Carmakers are investing in telematics technology, allowing users to control cars through their smart devices including smartphones.
Often perceived as a gateway to driver-less driving, telematics technology allows drivers to "communicate" with their cars without manipulating the car itself, from sharing simple conversations to starting the engine, calling for emergency help and more.
Check and diagnose
Volvo Truck's "My Truck" service and Hyundai Motor's "Blue Link" self-examines the car's systems.
Once synced with the driver's smartphone, the car's central system sends information about the oil, battery, windshield wiper fluid and urea catalyzer levels to the smartphone application and notifies the users with when to charge the battery, liquid and other supplies.
"We believe this saves time, energy and money for our customers ― truck drivers who are extremely sensitive about the maintenance fees," a Volvo Truck spokeswoman said.
"Blue Link" by Hyundai, the world's fifth-largest automaker, advises the driver to meet with a dealer or repairman when an abnormality is detected. It even arranges the meeting with a push of a button, without the driver calling a service centre.
According to Hyundai, one of the most used functions in its telematics is remotely turning on the engine, which enables drivers to heat up the engine before the drive in winter.
At the Consumer Electronics Show in Las Vegas earlier this year, the company projected that the same manipulation would be made available with smart watch devices in the near future. BMW also teamed up with Samsung to show off a similar remote-control system using the Galaxy Gear S smart watch.
Perhaps the most popular flank of telematics is for entertainment, where smartphone screens can be synced with the car's infotainment screens.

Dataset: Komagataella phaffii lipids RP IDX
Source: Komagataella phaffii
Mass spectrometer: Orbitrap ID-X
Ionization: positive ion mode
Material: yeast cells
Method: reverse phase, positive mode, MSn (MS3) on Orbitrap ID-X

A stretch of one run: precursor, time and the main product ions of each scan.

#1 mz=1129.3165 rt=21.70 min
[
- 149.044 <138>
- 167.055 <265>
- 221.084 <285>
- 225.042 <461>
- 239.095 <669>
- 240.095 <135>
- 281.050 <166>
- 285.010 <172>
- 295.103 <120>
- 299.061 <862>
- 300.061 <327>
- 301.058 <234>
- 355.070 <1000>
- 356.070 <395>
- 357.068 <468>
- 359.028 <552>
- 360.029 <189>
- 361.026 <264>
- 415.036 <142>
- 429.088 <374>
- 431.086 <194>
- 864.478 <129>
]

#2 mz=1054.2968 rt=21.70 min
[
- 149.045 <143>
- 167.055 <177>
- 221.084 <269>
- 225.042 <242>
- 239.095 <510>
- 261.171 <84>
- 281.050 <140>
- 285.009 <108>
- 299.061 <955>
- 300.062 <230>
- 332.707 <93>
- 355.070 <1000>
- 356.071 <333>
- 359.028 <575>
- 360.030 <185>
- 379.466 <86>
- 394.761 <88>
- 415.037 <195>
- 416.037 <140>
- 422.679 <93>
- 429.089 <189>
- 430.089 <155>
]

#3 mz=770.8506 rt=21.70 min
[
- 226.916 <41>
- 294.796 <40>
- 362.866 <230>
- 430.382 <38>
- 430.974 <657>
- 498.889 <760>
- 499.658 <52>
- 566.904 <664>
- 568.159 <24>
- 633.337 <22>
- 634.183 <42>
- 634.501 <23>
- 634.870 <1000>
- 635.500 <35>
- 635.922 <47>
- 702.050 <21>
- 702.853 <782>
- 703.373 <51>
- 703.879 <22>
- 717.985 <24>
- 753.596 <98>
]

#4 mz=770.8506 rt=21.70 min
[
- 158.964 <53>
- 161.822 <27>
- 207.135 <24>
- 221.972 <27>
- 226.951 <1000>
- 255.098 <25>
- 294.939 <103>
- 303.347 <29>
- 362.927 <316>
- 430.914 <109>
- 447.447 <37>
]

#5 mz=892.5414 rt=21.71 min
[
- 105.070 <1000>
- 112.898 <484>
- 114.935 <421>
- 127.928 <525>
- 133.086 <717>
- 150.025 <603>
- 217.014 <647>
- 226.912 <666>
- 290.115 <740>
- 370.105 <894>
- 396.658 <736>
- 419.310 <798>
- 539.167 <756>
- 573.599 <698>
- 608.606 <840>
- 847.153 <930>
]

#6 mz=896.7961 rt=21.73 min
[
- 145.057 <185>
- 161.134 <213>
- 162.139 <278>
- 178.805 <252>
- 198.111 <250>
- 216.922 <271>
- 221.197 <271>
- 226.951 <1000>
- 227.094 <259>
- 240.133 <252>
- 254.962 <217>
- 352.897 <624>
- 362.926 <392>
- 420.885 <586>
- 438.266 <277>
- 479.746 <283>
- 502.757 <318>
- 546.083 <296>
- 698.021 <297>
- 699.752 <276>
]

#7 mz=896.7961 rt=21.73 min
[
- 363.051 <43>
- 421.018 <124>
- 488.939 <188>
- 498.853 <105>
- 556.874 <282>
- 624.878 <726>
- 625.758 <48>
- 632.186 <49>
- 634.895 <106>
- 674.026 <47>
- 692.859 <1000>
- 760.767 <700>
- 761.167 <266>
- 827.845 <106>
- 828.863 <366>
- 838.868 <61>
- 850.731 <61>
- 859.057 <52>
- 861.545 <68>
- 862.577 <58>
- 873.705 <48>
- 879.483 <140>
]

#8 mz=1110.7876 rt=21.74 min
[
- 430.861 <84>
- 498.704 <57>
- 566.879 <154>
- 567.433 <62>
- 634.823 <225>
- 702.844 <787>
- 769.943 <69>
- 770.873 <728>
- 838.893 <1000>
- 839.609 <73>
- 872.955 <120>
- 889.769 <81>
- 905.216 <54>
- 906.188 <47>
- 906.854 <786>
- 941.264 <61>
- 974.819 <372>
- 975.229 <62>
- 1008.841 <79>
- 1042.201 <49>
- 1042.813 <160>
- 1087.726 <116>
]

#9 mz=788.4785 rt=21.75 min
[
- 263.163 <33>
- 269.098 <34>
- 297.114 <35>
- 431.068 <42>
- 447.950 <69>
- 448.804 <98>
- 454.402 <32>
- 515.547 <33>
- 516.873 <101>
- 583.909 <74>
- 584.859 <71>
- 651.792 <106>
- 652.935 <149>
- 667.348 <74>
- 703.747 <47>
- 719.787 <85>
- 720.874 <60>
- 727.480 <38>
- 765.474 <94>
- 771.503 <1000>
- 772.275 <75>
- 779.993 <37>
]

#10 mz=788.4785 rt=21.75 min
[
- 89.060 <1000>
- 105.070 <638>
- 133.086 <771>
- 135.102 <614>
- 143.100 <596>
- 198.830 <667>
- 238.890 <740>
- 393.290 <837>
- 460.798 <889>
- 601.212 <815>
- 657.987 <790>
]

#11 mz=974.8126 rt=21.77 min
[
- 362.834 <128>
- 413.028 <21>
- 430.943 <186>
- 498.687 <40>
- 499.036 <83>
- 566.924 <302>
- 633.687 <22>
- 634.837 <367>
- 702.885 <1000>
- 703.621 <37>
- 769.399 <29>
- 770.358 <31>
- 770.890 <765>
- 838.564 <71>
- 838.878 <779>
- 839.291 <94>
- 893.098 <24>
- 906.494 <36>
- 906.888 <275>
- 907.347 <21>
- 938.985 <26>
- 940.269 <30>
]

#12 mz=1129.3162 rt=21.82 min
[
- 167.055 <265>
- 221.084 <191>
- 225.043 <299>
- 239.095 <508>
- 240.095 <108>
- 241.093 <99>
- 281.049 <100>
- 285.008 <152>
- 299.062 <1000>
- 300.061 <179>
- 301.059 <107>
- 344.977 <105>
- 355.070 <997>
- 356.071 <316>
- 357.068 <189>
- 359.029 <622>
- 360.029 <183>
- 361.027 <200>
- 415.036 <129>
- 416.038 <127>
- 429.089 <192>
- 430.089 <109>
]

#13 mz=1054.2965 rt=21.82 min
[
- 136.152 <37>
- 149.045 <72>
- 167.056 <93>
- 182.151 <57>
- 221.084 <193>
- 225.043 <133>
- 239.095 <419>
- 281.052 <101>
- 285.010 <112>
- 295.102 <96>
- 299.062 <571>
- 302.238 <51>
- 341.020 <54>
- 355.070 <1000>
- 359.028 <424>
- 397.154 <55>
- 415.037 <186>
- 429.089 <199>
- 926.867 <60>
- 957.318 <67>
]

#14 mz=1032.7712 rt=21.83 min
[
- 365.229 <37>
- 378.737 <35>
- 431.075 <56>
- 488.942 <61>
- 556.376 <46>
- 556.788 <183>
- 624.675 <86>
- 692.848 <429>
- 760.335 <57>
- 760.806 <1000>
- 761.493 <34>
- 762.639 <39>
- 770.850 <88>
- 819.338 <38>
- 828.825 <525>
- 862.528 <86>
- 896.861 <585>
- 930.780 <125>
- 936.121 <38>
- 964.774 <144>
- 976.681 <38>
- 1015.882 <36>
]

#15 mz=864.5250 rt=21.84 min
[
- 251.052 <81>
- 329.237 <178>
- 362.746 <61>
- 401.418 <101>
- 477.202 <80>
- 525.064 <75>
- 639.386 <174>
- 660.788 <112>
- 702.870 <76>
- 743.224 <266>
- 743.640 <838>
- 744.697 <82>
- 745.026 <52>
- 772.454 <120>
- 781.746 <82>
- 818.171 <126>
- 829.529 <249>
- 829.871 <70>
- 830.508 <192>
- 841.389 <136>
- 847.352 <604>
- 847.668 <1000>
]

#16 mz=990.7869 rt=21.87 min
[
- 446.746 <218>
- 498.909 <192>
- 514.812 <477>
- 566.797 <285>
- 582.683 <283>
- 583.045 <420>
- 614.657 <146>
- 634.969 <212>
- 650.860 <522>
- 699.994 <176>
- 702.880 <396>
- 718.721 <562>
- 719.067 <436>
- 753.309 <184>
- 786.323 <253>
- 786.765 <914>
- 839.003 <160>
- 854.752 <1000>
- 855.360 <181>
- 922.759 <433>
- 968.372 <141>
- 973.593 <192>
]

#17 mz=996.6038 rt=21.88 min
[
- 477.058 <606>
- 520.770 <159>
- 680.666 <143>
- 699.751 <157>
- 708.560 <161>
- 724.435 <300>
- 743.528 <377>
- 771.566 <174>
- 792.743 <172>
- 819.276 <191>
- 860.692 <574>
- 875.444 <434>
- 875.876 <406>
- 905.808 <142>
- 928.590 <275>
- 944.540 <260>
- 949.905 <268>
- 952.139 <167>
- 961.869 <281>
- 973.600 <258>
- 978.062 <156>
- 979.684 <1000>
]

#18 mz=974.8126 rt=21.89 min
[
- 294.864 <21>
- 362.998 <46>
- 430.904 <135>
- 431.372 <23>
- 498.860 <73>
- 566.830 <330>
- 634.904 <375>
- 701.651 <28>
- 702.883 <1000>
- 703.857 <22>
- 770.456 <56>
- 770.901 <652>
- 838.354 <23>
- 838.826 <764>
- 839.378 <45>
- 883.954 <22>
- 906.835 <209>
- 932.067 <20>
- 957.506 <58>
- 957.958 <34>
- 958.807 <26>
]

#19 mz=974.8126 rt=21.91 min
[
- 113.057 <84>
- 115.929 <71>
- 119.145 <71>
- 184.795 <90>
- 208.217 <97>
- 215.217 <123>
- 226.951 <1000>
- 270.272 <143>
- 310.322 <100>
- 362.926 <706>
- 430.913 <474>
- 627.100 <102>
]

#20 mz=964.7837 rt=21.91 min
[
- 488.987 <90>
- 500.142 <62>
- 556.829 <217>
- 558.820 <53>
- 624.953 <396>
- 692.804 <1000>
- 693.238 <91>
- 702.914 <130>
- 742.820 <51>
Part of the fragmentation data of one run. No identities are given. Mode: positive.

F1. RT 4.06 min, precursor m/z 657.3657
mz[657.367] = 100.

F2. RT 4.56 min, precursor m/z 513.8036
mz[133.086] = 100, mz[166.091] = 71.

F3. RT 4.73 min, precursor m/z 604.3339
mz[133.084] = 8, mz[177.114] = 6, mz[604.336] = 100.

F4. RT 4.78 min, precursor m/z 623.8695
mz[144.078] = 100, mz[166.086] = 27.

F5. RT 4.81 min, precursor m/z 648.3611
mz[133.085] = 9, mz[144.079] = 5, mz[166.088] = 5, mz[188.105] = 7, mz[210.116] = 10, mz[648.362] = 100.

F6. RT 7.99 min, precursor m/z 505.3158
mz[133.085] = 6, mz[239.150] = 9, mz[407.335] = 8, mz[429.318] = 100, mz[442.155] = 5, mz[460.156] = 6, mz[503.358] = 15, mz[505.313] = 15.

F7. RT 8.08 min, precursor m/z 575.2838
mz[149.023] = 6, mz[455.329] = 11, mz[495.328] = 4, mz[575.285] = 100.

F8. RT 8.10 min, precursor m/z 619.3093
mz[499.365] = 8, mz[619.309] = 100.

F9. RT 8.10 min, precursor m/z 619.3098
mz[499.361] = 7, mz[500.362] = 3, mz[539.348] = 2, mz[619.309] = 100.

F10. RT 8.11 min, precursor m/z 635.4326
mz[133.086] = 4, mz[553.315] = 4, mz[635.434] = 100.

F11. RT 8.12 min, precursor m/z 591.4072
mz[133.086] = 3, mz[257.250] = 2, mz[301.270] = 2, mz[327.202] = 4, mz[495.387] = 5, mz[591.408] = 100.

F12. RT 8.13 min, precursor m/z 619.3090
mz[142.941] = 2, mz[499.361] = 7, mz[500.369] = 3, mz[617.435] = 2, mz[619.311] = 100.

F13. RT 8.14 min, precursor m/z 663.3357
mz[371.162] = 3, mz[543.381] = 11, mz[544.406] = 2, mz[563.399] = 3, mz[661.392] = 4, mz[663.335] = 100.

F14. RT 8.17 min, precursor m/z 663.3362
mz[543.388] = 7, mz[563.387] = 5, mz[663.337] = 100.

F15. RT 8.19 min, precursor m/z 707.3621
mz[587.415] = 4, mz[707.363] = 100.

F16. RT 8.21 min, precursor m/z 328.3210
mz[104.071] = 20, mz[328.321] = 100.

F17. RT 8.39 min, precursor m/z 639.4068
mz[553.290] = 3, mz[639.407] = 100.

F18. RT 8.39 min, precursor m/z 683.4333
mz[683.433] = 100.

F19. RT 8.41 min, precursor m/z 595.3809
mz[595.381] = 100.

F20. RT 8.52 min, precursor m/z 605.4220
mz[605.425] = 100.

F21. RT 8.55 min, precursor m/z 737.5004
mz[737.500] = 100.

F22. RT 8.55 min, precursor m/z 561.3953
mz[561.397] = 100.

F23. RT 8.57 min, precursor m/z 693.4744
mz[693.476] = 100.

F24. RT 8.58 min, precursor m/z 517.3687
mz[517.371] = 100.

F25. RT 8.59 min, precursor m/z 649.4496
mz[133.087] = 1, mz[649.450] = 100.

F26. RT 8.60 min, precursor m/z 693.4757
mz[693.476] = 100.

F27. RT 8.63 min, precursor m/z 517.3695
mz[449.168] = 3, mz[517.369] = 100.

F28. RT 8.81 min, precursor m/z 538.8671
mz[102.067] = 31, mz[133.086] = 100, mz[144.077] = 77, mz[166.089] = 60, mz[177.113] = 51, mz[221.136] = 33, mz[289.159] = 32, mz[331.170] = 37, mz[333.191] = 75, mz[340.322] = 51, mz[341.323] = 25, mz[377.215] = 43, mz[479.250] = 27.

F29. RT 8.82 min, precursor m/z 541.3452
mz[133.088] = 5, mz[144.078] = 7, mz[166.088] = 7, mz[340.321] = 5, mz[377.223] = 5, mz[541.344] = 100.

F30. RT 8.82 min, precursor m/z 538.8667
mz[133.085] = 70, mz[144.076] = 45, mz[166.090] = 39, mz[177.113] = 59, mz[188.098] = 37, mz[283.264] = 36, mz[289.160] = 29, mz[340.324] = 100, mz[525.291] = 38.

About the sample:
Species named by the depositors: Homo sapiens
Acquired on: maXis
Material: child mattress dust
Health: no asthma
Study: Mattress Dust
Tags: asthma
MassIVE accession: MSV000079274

GM Korea announced last week that its new-generation Chevrolet Spark would be installed with the Apple CarPlay infotainment programme from later this year. Maps, podcasts, voice calls, text messaging and other features will become available by syncing the driver's iPhone with the car.
The Mercedes-Benz COMAND service alerts the driver of natural disasters and other environmental issues and traffic accidents in real time.
Other notable players ― Hyundai and Kia alongside BMW's Connected Service and others ― provide similar services, allowing drivers and passengers to enjoy streaming music, video clips, games and other media by connecting to the Internet. GM and Mercedes as well as BMW have a reinforced voice-recognition system ― similar to Apple's Siri service ― that enhances safety. "It is eyes-free," GM Korea said in a press release.
Why not in Korea?
Some of the most trend-leading services have not yet been adopted in the Korean market.
BMW's Connected Service as well as Audi, Lexus, Infiniti and other powerhouses have rather "reduced" telematics functions in Korea. Some of the "groundbreaking" services such as GM's On Star or Audi's video-consultation service are not available here, either.
"It could be the size of the market leading to relatively smaller sales volume. Or it could just be the headquarters' decision," a publicist of a foreign carmaker said. "But more companies are working on improving the system here," he added.
By Bae Ji-sook (firstname.lastname@example.org)